If an object (with a non-virtual destructor) is destroyed explicitly by applying the delete operator to a base-class pointer to the object, the base-class destructor function (matching the pointer type) is called on the object.
There is a simple solution to this problem declare a virtual base-class destructor.
This makes all derived-class destructors virtual even though they don't have the same name as the base-class destructor. Now, if the object in the hierarchy is destroyed explicitly by applying the delete operator to a base-class pointer to a derived-class object, the destructor for the appropriate class is called. Virtual constructor: Constructors cannot be virtual. Declaring a constructor as a virtual function is a syntax error. 

Answer2
Virtual destructors: If an object (with a non-virtual destructor) is destroyed explicitly by applying the delete operator to a base-class pointer to the object, the base-class destructor function (matching the pointer type) is called on the object.
There is a simple solution to this problem – declare a virtual base-class destructor. This makes all derived-class destructors virtual even though they don't have the same name as the base-class destructor. Now, if the object in the hierarchy is destroyed explicitly by applying the delete operator to a base-class pointer to a derived-class object, the destructor for the appropriate class is called.


Question 16 :

Explain the ISA and HASA class relationships. How would you implement each in a class design?

Answer :

A specialized class "is" a specialization of another class and, therefore, has the ISA relationship with the other class. An Employee ISA Person. This relationship is best implemented with inheritance. Employee is derived from Person. A class may have an instance of another class. For example, an employee "has" a salary, therefore the Employee class has the HASA relationship with the Salary class. This relationship is best implemented by embedding an object of the Salary class in the Employee class.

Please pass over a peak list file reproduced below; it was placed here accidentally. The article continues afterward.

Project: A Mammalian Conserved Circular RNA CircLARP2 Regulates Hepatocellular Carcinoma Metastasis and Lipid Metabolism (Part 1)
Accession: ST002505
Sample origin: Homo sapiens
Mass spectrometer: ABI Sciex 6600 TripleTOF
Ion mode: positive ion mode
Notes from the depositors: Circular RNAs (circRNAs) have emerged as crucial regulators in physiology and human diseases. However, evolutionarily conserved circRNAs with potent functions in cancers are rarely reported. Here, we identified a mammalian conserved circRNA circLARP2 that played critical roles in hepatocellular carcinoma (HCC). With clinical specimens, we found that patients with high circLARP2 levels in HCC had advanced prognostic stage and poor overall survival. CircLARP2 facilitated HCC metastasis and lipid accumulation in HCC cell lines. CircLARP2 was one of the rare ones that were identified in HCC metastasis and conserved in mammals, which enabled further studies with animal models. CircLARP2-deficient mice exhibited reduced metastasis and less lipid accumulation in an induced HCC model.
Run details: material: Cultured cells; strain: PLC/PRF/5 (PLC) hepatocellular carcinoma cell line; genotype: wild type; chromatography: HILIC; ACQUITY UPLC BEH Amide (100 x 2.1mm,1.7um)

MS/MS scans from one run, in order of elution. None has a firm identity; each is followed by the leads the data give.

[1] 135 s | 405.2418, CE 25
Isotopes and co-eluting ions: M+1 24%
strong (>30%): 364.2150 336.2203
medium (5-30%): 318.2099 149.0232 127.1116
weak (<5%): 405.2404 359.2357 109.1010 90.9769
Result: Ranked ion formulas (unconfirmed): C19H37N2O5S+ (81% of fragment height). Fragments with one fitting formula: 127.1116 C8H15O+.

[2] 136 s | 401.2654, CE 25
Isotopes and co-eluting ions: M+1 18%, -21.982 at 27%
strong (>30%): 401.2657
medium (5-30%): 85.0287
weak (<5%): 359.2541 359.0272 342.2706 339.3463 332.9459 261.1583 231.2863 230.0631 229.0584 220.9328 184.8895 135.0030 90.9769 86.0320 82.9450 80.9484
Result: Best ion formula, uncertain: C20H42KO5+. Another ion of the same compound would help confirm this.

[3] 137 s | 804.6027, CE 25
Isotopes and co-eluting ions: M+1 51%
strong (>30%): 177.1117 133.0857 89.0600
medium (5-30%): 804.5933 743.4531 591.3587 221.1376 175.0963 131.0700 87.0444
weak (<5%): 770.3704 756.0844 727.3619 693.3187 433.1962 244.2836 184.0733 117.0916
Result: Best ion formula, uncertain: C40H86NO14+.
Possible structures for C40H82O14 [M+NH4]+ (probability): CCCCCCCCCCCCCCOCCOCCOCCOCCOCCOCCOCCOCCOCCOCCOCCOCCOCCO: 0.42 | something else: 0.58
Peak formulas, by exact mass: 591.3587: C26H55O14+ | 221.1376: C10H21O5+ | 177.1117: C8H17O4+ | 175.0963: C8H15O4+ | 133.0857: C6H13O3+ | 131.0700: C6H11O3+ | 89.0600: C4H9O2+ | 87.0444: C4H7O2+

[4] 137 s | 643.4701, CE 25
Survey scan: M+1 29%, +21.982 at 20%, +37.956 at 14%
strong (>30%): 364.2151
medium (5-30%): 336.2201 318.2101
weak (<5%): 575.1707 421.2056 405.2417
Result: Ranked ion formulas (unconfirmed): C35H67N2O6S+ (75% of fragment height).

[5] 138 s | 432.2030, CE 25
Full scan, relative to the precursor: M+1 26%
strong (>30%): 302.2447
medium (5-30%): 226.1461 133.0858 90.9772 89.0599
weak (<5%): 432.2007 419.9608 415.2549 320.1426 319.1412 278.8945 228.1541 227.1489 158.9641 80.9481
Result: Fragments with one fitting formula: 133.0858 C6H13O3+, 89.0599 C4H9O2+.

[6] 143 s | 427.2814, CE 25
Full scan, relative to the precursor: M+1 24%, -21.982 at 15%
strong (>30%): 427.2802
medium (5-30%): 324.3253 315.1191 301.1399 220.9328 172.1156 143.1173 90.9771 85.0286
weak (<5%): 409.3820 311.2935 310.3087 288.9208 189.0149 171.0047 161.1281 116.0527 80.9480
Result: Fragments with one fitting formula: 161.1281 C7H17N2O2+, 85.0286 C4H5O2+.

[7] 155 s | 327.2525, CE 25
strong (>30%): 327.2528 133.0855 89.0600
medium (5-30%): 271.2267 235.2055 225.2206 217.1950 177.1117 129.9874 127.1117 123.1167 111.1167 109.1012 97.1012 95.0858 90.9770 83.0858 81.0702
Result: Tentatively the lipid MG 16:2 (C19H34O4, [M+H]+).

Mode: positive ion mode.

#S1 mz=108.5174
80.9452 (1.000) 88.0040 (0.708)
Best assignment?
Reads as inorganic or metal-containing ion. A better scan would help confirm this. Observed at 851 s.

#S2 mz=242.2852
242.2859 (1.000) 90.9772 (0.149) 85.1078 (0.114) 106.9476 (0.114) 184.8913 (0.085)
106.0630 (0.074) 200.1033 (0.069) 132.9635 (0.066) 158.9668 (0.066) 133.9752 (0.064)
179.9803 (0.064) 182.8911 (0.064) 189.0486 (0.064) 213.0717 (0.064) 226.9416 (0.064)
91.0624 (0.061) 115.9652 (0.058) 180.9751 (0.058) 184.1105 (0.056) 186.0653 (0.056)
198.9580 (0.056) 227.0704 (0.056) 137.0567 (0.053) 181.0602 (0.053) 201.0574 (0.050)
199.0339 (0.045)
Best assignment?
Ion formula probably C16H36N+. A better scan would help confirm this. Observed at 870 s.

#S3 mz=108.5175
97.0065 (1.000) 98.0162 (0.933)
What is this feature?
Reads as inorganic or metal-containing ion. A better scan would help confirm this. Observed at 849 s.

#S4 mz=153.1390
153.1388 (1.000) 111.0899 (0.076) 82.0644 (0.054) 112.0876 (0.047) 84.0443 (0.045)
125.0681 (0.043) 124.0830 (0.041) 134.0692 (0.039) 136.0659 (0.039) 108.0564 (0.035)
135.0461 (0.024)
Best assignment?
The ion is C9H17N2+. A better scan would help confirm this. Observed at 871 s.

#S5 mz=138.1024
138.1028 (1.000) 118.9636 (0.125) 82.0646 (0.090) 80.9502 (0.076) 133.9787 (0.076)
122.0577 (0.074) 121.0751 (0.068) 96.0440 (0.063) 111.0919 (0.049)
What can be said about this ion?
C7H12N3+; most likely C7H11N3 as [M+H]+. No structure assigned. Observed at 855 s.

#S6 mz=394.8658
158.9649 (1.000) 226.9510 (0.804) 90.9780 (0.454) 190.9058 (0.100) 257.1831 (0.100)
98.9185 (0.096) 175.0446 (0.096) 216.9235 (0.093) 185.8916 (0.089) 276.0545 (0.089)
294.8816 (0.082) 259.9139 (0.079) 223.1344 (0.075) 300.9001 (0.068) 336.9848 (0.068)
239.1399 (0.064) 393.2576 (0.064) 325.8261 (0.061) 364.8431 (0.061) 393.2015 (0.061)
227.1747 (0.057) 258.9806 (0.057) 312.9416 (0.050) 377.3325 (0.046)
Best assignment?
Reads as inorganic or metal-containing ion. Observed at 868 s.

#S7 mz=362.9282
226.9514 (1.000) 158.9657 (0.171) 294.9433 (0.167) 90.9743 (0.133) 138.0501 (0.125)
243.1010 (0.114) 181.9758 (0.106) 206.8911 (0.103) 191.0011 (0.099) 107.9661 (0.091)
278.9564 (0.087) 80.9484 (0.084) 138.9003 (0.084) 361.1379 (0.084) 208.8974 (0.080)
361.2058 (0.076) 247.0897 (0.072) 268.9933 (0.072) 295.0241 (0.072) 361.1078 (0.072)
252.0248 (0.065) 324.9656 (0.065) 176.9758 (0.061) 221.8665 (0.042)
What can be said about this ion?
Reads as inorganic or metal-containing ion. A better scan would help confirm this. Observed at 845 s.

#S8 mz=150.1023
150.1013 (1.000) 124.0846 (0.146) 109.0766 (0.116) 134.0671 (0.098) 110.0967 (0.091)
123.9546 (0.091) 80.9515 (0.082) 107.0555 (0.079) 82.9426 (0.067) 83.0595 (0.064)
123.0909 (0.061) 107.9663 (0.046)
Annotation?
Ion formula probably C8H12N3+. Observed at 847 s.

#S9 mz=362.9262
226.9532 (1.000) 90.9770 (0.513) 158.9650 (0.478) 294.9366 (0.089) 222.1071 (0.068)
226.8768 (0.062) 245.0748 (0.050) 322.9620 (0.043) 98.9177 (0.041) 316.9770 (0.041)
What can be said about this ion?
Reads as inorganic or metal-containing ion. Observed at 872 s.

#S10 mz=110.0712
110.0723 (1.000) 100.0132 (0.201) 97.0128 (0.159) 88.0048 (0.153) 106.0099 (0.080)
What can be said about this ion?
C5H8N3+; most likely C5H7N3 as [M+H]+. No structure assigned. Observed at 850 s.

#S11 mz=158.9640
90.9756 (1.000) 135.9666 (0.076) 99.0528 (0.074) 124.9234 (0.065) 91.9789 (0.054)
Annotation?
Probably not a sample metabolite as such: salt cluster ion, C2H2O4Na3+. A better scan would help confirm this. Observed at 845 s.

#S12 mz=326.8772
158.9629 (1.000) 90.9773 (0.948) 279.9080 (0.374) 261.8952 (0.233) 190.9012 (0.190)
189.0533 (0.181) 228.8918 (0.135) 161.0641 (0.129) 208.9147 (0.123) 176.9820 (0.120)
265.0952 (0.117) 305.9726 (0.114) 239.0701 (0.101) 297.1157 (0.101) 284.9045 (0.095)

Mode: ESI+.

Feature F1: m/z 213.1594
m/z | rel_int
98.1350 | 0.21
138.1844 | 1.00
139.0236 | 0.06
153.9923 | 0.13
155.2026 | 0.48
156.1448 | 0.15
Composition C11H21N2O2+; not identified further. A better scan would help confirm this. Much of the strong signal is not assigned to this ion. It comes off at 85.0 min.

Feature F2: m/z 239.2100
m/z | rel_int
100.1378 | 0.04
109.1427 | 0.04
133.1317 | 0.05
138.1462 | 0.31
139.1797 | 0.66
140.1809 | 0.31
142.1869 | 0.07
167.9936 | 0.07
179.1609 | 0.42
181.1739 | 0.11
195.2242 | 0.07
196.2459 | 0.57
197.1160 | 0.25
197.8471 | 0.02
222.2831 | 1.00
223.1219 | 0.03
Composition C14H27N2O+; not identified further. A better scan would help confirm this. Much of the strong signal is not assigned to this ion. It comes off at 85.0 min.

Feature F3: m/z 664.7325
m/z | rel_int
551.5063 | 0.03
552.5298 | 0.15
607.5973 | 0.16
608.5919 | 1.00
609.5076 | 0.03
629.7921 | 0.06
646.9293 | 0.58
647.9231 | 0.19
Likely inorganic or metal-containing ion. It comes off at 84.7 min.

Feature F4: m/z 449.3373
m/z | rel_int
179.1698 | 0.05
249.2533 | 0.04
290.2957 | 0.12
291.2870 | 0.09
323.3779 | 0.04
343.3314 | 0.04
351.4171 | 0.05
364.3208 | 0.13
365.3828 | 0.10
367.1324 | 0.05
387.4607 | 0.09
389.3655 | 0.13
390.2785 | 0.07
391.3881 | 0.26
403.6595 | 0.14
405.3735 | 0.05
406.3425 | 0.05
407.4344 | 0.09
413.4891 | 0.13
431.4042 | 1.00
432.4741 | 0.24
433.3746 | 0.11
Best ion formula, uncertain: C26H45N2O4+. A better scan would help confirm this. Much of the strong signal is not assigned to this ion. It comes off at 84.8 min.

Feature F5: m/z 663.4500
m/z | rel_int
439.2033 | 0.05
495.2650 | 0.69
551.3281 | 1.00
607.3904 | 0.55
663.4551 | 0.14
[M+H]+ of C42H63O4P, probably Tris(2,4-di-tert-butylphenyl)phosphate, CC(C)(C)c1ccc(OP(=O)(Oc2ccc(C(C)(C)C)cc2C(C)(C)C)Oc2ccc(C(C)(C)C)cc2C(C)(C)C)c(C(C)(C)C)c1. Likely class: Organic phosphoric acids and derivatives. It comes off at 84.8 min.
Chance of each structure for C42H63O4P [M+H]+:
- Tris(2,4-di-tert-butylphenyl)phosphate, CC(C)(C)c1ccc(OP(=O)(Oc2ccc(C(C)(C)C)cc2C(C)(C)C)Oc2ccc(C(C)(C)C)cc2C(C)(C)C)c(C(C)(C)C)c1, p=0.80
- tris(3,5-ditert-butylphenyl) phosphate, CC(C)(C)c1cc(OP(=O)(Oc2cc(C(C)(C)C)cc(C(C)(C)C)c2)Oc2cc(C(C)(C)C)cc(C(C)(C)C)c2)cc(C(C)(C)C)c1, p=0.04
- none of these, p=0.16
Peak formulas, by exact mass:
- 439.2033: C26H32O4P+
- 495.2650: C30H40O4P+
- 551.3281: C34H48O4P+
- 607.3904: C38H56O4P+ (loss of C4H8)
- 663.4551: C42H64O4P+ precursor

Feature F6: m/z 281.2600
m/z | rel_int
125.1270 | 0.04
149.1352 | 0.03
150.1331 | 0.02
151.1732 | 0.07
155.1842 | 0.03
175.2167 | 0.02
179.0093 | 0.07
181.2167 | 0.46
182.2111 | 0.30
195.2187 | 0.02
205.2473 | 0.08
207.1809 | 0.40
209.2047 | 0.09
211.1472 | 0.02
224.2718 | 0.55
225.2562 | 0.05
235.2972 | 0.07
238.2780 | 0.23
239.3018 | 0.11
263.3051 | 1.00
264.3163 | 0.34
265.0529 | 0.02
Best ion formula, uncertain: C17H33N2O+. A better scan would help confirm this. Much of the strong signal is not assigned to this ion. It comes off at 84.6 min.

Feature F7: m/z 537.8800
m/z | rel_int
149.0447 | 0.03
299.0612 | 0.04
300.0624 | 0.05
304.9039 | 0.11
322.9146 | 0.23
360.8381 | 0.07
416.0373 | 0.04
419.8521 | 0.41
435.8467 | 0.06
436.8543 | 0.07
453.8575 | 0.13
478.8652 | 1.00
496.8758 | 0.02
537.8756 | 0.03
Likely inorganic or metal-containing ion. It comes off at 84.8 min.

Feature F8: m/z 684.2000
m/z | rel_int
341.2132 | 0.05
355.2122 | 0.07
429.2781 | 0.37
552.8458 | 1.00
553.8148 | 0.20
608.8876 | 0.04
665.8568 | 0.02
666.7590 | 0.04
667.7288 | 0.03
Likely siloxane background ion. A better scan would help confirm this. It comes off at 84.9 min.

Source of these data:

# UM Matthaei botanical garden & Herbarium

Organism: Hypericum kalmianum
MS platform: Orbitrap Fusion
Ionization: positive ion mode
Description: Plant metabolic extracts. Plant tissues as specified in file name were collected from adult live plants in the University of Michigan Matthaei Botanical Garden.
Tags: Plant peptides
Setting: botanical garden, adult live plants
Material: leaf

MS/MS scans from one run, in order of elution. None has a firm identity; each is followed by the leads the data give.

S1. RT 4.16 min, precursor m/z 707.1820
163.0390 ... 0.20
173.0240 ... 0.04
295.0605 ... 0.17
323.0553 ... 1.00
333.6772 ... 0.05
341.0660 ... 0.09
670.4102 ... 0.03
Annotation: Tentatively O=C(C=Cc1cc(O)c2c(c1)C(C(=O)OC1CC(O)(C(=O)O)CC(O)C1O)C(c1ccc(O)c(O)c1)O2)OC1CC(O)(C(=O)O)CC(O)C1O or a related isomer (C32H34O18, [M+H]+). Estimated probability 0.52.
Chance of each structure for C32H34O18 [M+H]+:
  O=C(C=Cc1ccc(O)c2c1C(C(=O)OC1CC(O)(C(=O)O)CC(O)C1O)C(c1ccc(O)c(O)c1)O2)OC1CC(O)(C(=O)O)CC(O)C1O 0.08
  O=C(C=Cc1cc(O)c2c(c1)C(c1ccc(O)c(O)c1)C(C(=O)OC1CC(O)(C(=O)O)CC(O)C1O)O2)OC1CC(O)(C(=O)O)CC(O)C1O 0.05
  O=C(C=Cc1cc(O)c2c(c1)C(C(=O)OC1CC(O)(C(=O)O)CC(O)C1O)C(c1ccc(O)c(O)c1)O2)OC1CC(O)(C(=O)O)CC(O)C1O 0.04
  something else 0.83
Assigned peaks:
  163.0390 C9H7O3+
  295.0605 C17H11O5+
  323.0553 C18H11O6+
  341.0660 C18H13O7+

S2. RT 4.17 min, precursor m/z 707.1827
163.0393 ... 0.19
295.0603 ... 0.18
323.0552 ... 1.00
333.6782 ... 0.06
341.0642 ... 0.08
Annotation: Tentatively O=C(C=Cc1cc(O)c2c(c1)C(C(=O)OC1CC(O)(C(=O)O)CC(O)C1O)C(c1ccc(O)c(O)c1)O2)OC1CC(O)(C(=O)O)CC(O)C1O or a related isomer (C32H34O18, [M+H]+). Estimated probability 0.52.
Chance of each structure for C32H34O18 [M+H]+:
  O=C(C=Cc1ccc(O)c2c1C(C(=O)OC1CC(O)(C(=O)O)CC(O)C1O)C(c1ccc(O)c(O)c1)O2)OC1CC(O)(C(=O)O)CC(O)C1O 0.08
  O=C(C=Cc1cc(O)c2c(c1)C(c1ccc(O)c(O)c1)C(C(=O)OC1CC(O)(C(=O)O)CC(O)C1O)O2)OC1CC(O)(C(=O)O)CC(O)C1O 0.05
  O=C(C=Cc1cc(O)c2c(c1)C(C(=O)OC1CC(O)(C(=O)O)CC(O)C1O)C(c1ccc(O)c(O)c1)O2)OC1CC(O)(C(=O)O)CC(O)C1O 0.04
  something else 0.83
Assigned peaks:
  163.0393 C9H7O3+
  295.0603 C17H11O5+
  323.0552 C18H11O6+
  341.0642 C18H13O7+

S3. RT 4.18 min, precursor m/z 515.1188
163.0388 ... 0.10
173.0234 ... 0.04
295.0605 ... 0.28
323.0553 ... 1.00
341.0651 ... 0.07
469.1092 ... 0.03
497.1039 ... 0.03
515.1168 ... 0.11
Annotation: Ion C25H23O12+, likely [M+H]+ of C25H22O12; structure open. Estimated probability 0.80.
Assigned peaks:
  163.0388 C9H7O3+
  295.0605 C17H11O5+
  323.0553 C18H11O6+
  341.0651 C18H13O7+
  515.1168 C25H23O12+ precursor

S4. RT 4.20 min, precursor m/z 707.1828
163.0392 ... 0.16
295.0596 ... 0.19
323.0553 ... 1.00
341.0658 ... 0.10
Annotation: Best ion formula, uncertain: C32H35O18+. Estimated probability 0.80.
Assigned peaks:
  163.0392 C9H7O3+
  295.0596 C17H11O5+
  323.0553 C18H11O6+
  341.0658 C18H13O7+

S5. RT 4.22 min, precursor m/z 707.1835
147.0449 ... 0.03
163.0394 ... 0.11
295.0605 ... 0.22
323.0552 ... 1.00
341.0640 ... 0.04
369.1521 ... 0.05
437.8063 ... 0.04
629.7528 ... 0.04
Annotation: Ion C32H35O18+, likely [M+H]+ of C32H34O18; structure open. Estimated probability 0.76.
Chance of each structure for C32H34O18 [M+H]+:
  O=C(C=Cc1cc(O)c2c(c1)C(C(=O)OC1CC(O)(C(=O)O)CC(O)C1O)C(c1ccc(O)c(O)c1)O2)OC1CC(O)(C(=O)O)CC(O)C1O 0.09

Question 17 :

When is a template a better solution than a base class?

Answer :

When you are designing a generic class to contain or otherwise manage objects of other types, when the format and behavior of those other types are unimportant to their containment or management, and particularly when those other types are unknown (thus, the generosity) to the designer of the container or manager class.


Question 18 :

What is a mutable member?

Answer :

One that can be modified by the class even when the object of the class or the member function doing the modification is const.


Question 19 :

What is an explicit constructor? 

Answer :

A conversion constructor declared with the explicit keyword. The compiler does not use an explicit constructor to implement an implied conversion of types. It's purpose is reserved explicitly for construction.


Question 20 :

What is the Standard Template Library (STL)?

Answer :

A library of container templates approved by the ANSI committee for inclusion in the standard C++ specification. 
A programmer who then launches into a discussion of the generic programming model, iterators, allocators, algorithms, and such, has a higher than average understanding of the new technology that STL brings to C++ programming.